Tuesday, June 09, 2015

admin. law - evidence - when silence is an admission


Lancaster EMS Assn. v. UCBR – June 4, 2015 – unreported memorandum opinion

 


 

 
Board decision in favor of claimant affirmed.  Employer appeal dismissed

 

silence as admission

“Silence is considered an admission, only when the circumstances are such that one ought to speak and does not.” McIntyre v. Unemployment Comp. Bd. of Review, 687 A.2d 416, 418 (Pa. Cmwlth. 1997). We define these circumstances in the context of the events surrounding discharge, such as when the person presenting the information is a supervisor with an ability to terminate an employee, and the employee refused to deny the accusation. Id.   We declined to find an admission by silence when a claimant is testifying at a UC hearing. See Carson v. Unemployment Comp. Bd. of Review, 711 A.2d 582 (Pa. Cmwlth. 1998).  This Court holds the law on implied admissions does not lessen an employer’s burden of proof in a willful misconduct case. Id.; see also Snyder v.  Unemployment Comp. Bd. of Review (Pa. Cmwlth., No. 104 C.D. 2013, filed August 27, 2013) (unreported), 2013 WL 4530950, *5 (distinguishing claimant’s statement in UC hearing with statement to employer at the time she was confronted with misconduct). We reasoned “it is not appropriate to require a claimant to deny uncorroborated, hearsay allegations raised by an employer at a hearing, particularly when the burden of proof lies with [the] employer.” Carson, 711 A.2d at 584; Snyder 2013 WL 4530950, *5 (holding employer is required to “present independent, competent testimony corroborating an accusation of misconduct before the Court may make an adverse inference from a claimant’s silence.”).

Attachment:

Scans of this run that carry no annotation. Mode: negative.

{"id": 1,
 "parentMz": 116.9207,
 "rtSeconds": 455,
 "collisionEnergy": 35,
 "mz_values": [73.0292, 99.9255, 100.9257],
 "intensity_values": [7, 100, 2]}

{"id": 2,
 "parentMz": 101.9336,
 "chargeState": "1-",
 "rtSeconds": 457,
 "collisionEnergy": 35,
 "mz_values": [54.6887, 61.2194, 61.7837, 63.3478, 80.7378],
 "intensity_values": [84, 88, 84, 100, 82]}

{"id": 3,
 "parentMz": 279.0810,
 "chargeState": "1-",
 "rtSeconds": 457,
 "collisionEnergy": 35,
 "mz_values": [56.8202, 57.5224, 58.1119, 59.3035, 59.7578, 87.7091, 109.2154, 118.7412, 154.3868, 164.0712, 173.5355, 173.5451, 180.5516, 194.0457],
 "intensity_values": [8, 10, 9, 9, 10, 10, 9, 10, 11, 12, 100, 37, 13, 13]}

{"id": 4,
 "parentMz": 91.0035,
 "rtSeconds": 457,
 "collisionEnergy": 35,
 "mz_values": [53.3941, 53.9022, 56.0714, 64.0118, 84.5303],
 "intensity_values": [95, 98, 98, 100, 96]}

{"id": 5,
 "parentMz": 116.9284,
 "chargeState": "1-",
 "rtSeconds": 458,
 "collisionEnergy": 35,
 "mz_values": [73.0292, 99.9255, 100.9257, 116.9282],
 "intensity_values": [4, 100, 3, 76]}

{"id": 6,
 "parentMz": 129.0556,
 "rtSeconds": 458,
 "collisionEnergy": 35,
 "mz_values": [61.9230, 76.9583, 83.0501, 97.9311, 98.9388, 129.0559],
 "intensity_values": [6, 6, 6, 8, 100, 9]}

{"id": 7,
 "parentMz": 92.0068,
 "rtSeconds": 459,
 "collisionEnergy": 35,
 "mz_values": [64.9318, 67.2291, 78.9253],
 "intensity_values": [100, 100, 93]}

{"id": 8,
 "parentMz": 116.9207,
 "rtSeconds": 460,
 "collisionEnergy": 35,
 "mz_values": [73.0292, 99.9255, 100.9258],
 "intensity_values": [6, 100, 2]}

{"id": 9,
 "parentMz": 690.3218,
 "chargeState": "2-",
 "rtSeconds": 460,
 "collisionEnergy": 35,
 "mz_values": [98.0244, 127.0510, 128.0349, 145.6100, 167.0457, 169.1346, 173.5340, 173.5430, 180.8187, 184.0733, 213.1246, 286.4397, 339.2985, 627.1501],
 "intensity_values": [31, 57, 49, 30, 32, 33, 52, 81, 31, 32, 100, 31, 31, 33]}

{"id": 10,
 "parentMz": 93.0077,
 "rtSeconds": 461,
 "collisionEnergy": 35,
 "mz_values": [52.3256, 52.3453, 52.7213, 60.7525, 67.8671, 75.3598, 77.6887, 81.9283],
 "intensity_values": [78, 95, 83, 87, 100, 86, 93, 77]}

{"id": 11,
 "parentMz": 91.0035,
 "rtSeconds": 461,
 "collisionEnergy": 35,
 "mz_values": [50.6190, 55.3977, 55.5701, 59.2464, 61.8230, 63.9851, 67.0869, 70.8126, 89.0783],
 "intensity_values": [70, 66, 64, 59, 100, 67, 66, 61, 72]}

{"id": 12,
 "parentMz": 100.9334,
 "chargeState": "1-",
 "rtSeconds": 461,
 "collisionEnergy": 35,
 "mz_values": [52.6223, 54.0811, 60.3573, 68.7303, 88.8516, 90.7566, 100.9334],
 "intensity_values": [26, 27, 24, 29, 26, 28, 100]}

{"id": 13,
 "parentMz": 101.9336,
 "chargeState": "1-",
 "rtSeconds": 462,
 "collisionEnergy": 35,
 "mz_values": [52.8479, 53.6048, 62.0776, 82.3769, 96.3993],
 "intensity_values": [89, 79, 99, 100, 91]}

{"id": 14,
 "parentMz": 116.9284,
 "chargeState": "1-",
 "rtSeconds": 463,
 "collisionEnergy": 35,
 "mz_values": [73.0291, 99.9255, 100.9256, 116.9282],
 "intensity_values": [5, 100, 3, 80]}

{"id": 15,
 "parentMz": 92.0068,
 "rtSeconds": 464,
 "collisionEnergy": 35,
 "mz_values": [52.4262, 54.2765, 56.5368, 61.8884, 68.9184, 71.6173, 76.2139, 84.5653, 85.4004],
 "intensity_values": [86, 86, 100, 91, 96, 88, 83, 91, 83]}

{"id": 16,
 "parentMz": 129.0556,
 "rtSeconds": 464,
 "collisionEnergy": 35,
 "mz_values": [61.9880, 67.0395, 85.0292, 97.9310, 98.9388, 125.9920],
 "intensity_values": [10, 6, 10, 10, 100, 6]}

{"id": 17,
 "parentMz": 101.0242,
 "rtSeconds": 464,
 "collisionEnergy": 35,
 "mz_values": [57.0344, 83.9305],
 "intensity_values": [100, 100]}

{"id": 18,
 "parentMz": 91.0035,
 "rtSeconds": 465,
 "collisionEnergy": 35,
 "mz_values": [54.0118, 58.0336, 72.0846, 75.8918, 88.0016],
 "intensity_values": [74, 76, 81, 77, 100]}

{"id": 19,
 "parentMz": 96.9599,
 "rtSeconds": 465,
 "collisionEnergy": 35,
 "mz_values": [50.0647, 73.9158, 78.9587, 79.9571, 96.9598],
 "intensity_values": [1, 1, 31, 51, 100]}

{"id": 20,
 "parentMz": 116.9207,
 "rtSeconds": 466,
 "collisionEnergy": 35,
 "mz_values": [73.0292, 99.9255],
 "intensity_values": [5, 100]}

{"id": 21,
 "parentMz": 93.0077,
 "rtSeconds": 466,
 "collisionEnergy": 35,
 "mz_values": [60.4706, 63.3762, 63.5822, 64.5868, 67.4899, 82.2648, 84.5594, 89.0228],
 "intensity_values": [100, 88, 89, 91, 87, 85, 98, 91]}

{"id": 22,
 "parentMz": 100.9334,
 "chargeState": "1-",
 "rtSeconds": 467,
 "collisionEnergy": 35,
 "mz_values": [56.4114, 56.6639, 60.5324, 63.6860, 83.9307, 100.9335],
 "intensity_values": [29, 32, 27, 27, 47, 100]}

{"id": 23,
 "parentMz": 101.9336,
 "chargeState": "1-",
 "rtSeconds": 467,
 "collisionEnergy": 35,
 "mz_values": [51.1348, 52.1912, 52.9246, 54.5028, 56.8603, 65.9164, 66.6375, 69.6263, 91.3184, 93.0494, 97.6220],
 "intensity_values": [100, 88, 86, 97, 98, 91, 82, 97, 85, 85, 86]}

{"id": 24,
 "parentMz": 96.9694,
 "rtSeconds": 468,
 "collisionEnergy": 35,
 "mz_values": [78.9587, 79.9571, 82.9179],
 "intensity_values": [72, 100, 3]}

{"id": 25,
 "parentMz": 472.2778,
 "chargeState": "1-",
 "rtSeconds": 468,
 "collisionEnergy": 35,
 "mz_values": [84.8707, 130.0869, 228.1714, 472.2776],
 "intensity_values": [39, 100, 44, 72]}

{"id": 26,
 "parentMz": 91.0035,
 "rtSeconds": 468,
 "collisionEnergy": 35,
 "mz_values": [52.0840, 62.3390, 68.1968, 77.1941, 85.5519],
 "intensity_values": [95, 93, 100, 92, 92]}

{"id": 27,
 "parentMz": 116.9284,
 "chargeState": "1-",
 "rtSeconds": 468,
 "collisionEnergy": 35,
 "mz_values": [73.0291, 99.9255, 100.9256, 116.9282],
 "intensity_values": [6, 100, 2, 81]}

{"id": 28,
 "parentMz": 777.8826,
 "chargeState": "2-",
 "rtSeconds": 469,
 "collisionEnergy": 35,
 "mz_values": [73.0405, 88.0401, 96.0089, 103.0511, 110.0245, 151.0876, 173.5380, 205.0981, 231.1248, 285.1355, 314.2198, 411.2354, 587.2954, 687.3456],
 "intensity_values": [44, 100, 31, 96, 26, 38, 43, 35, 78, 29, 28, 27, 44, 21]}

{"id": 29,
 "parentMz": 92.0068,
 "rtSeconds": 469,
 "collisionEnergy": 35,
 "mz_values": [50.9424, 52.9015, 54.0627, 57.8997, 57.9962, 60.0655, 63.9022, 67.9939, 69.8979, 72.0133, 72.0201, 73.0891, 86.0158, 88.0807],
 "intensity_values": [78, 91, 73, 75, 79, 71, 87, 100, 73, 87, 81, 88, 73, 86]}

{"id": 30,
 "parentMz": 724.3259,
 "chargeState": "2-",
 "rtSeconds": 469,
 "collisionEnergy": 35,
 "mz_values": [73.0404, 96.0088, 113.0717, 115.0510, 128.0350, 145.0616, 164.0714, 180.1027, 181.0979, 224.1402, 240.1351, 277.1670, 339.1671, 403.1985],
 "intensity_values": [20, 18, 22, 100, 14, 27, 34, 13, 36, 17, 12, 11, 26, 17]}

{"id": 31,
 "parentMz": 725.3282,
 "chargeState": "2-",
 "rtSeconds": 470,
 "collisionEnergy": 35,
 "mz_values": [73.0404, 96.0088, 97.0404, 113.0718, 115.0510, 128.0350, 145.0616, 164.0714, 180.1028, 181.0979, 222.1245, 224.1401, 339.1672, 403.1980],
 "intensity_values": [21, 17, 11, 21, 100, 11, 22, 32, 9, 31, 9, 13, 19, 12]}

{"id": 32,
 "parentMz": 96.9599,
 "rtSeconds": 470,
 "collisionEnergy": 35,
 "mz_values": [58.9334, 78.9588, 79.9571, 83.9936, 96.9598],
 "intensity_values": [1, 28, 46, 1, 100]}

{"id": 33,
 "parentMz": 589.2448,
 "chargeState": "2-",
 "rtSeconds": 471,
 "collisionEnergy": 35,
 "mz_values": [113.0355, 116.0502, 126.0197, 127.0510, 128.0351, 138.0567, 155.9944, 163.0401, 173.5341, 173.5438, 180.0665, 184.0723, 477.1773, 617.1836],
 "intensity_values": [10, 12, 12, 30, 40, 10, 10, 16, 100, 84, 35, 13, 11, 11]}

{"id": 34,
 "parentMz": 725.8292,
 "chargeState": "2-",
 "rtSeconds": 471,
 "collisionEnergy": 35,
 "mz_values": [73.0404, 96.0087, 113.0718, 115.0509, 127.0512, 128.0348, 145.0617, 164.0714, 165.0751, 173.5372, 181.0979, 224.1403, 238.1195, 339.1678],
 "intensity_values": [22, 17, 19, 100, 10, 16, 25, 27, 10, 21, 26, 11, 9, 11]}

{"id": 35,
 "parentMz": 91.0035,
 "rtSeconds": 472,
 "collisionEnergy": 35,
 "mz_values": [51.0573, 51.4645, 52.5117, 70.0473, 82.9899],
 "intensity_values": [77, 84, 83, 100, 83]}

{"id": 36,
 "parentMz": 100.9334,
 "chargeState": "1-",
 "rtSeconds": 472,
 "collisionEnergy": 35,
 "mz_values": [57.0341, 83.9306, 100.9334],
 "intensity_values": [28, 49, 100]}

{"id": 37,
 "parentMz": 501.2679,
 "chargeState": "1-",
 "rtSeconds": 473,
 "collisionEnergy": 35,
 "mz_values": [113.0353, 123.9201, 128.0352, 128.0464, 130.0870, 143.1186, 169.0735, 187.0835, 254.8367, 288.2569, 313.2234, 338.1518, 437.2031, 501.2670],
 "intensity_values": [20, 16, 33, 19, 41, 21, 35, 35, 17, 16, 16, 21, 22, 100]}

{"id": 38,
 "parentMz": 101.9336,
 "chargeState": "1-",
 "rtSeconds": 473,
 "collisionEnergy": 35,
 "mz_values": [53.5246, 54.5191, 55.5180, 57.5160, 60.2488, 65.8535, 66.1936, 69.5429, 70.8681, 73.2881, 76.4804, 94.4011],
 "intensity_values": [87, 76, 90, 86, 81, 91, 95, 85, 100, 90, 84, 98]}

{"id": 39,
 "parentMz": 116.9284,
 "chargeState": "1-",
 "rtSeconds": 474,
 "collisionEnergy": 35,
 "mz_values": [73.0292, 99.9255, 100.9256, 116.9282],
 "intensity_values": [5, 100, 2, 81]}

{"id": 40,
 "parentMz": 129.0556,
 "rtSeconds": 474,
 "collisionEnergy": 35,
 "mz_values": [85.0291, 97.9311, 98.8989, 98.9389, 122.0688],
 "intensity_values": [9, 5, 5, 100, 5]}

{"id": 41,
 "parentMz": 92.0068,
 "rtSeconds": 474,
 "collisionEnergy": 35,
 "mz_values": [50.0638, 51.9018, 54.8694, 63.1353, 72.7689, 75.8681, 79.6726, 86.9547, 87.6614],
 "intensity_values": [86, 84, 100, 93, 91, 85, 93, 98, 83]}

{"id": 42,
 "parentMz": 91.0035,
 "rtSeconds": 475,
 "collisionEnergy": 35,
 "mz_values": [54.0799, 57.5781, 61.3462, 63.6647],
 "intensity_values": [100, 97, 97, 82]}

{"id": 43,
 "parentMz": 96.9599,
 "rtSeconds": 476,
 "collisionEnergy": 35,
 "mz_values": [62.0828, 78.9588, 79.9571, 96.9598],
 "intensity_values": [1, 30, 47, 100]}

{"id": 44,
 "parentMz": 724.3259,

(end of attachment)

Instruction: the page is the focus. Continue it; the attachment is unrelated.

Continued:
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The opinion, though not reported, may be cited "for its persuasive value, but not as binding precedent."    210 Pa. Code 69.414.

 

If the case is not recent, the link in this posting may not work.  In that case, search for the case by name and date on Westlaw, Lexis, Google Scholar, or the court website http://www.pacourts.us/courts/supreme-court/court-opinions/


UC - vol. quit - repeated late payment of wages


Weavertown Transp. Leasing v. UCBR – Cmwlth. Court – June 8,2015 – unreported memorandum opinion

 


 

Court affirmed UCBR decision holding that claimant had good cause to quit his job, where  employer repeatedly failed to pay claimant proper wages at the time they were due.

 

Even though Employer issued supplemental checks to resolve some of the alleged payroll discrepancies and, therefore, did not technically refuse to pay Claimant, it is undisputed that Employer repeatedly failed to pay Claimant the proper amount owed to him when it was due.

 

Moreover, to hold that Claimant is ineligible for UC benefits because he would not accept being repeatedly, untimely paid the full amount for his work efforts would be contrary to this Court’s precedent and Section 3(a) of the Wage Law, which requires that “employer shall pay all wages . . . due to his employes on regular paydays designated in advance by the employer.” 43 P.S. § 260.3(a)  (emphasis added). This Court has previously stated that “[a] contrary view would permit an employer to require a worker to submit to denial of a [timely] day’s pay under pain of loss of unemployment benefits. As the scriptural admonition states, the laborer is worthy of his hire.” LaTruffe, 453 A.2d at 48 (holding that a claimant had a necessitous and compelling reason to quit his employment where the employer wrongfully refused to pay him for one day’s work).